Email Attackers Switch to ‘Blitzkrieg’ Tactics to Maximize Impact

Cybercriminals are maturing their “weaponization” of email borne attacks, with sophisticated malware and “blitzkrieg” attacks designed to steal personal information, extort money and destroy trust between business and customer, according to email security firm Agari.

In order to compile its Q1 2014 Email TrustIndex, the vendor looked at the email sending domains of a wide range of companies in various sectors and analyzed their implementation of email authentication standards such as SPF, DKIM and DMARC.
From this it derives a “TrustScore” from between 5 and 100.
It also calculated the volume of spam and malicious emails sent by cyber criminals purporting to be various companies in order to calculate a relative ThreatScore.
E-tailers and social companies came out top in Q1 regarding their TrustScores, while healthcare, retail, airlines and many banks were described as laggards.
Financial institutions – classed as “Mega Banks” and “Large Banks - Europe” - also came out top of the ThreatScore charts.
European banks in particular are some way behind their US counterparts, according to Agari CEO Patrick Peterson.
“We’ve got to get European banks caught up when it comes to consumer protection,” he told Infosecurity. “The TrustIndex shows that many of them are still easy targets.”
Peterson also claimed that email borne phishing attacks are increasingly featuring malicious URLs and attachments designed to insert malware like ransomware Trojan Cryptolocker or sophisticated password-stealing ZeuS variant, Gameover.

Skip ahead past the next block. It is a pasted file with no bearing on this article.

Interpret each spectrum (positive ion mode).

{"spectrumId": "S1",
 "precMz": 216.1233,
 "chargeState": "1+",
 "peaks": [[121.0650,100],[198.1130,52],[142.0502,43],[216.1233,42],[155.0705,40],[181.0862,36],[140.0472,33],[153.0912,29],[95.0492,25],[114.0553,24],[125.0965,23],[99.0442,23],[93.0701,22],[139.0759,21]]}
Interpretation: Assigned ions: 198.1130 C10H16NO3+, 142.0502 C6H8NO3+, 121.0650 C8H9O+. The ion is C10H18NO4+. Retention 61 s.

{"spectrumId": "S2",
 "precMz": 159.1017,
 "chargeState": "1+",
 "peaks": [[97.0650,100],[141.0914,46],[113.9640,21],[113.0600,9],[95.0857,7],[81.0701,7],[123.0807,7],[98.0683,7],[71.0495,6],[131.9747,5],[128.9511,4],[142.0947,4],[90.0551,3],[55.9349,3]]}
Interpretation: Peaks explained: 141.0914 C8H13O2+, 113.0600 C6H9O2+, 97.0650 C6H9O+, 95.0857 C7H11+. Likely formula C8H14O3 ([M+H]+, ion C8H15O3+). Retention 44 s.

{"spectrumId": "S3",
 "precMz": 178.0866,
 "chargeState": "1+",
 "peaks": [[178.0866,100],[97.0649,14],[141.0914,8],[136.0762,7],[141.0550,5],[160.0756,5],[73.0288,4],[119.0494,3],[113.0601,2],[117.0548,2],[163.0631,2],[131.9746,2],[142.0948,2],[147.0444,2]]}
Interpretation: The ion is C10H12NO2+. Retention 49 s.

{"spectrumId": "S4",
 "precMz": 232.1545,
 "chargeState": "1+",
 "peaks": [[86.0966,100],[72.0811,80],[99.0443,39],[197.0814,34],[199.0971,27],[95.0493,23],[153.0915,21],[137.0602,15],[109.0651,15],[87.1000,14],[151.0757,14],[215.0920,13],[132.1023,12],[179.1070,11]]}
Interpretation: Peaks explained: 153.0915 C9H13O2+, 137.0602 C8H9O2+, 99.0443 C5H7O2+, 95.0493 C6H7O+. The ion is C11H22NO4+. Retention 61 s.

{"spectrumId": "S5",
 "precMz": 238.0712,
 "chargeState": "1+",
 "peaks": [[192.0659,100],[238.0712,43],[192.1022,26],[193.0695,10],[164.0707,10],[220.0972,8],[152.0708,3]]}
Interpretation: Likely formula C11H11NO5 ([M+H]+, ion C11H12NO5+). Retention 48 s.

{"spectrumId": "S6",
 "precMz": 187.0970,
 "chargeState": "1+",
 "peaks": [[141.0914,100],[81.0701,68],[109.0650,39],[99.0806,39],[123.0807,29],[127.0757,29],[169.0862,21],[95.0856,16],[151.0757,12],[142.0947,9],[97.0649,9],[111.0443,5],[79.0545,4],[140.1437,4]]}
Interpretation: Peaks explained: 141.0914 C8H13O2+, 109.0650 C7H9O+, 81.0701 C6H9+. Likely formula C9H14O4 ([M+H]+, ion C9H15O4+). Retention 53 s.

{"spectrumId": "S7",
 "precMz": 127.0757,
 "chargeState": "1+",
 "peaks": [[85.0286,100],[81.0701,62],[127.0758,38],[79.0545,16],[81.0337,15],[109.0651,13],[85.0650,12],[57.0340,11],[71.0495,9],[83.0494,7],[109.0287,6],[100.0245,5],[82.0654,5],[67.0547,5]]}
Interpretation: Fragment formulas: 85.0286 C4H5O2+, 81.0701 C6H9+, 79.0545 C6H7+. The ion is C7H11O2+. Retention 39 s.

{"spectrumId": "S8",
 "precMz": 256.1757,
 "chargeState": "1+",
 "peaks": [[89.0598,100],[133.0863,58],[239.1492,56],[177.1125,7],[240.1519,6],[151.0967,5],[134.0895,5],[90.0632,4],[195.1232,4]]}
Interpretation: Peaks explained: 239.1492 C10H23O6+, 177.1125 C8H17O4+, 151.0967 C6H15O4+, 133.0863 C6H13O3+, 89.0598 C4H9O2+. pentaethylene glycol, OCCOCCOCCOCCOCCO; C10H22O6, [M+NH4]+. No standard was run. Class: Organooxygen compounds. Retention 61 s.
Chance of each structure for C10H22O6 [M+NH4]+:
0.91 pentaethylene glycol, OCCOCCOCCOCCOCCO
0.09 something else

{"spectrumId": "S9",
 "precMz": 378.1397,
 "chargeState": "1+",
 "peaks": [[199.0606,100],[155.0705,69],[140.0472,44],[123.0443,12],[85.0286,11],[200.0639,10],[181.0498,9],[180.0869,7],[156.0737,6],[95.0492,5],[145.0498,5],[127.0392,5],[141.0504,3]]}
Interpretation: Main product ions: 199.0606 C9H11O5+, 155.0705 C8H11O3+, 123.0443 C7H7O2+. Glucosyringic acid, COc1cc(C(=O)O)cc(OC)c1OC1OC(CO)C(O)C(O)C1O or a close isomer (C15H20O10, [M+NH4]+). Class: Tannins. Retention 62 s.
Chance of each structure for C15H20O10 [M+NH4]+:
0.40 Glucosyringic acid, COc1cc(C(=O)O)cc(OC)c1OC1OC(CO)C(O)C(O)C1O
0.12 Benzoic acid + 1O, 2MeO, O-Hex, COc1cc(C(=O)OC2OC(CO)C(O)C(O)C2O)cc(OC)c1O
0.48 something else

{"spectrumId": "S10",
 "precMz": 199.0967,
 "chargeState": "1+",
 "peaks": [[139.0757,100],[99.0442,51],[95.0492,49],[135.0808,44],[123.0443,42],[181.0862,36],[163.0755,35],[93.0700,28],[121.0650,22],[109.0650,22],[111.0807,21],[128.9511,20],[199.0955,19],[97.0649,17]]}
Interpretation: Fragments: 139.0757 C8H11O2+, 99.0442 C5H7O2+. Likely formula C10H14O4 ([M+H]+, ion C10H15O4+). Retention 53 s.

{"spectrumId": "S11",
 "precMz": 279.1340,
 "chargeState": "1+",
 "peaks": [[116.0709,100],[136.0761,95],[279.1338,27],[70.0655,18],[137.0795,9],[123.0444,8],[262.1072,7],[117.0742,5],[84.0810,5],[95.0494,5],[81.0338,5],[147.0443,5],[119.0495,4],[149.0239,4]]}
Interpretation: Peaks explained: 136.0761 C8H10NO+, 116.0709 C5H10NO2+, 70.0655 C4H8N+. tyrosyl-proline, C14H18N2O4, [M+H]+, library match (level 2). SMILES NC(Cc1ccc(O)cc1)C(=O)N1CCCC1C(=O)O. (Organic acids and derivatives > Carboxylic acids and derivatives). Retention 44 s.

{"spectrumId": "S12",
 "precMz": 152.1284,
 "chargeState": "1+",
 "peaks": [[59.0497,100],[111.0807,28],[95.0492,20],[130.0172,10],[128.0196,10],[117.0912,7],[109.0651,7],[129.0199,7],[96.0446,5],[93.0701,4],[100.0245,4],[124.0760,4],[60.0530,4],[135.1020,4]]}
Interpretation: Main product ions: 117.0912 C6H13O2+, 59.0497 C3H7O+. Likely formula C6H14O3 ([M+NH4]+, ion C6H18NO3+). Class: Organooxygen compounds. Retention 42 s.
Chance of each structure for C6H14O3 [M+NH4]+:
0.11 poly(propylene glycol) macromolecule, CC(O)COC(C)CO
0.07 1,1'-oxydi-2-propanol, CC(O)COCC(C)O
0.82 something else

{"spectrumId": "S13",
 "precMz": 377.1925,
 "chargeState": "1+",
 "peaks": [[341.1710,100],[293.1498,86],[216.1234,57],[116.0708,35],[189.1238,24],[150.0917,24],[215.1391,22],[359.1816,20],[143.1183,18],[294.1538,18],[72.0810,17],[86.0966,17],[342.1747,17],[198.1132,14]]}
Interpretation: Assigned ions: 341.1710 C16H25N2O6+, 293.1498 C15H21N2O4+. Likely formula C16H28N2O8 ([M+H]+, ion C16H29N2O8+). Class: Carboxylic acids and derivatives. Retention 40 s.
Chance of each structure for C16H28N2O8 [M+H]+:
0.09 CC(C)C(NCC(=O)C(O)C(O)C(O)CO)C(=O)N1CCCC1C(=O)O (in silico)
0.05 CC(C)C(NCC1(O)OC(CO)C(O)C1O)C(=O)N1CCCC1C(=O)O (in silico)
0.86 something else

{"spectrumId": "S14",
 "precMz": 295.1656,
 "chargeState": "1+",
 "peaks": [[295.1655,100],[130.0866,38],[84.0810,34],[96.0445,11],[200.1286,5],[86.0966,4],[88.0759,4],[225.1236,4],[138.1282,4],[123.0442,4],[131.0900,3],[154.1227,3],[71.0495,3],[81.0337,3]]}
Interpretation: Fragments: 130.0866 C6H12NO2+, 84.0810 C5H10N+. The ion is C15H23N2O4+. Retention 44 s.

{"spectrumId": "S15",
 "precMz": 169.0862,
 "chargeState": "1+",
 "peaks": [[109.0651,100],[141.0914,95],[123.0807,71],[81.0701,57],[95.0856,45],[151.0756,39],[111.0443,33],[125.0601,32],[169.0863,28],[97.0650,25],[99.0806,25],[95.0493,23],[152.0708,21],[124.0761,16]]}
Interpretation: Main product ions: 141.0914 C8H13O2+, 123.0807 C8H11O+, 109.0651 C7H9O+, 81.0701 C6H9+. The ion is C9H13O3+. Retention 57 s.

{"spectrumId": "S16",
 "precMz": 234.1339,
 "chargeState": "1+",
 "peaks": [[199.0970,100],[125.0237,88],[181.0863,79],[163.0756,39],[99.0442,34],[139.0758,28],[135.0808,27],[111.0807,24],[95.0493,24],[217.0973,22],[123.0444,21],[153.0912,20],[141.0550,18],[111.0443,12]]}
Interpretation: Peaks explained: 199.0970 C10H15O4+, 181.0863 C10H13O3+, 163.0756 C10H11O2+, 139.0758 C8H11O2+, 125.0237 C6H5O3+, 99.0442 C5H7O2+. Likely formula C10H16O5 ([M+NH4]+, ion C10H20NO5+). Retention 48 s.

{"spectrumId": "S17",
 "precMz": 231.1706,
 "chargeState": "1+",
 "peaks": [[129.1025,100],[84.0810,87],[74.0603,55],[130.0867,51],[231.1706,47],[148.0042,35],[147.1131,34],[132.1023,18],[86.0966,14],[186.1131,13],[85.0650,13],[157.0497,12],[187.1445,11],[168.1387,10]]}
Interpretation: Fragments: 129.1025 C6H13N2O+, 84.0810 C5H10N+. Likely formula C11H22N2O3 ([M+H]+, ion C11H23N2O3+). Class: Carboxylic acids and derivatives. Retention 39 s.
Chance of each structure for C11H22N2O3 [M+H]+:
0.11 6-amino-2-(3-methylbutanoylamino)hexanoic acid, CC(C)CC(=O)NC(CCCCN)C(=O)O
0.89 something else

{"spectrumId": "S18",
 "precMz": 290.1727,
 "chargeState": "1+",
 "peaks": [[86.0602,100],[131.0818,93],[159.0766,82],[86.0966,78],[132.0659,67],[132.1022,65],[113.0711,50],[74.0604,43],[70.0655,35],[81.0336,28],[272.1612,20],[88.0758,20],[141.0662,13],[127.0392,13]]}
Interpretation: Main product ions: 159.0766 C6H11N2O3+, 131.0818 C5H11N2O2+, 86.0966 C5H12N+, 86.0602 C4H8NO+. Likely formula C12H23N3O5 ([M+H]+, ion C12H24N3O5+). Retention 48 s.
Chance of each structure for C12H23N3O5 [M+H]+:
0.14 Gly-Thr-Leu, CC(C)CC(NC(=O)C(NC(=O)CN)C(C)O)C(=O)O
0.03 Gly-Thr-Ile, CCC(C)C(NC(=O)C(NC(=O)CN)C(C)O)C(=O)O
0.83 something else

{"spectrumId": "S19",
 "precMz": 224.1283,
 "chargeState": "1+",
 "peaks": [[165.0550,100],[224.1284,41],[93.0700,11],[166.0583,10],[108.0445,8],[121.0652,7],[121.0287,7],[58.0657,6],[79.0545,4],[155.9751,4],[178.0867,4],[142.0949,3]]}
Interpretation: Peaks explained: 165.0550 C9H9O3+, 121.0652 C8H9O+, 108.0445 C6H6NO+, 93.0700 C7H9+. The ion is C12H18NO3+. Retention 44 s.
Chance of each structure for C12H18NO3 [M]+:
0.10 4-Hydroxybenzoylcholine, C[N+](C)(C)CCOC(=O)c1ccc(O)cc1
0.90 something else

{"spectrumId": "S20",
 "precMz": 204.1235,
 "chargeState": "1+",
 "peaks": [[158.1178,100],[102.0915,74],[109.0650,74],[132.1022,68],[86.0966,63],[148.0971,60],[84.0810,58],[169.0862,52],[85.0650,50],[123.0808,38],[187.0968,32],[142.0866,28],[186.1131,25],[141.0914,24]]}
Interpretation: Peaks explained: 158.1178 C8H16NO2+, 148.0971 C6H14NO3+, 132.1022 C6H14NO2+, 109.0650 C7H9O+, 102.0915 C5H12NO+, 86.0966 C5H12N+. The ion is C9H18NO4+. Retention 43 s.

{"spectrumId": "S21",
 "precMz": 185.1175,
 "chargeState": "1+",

“Their investment in weaponization has reached a new level and a lot of this new sophisticated malware is delivered over email,” he argued.
The past quarter has also seen cyber attack campaigns undergo “an aggressive shift to blitzkrieg tactics”, according to Peterson.
Traditionally, cyber criminals have looked to keep their email campaigns going for as long as possible, under-the-radar. However, Agari is now seeing sudden spikes in activity as they briefly come out into the open, firing out as many malicious emails as possible before security vendors can mitigate the threat.
Such an attack could see as many as 12 million malicious emails from a particular source sent over a six hour period.
“The goal is a sneak attack,” said Peterson. “[Attack] the hell out of the victims and then go away for days or weeks … Most of the weponized attacks we see are following that pattern.”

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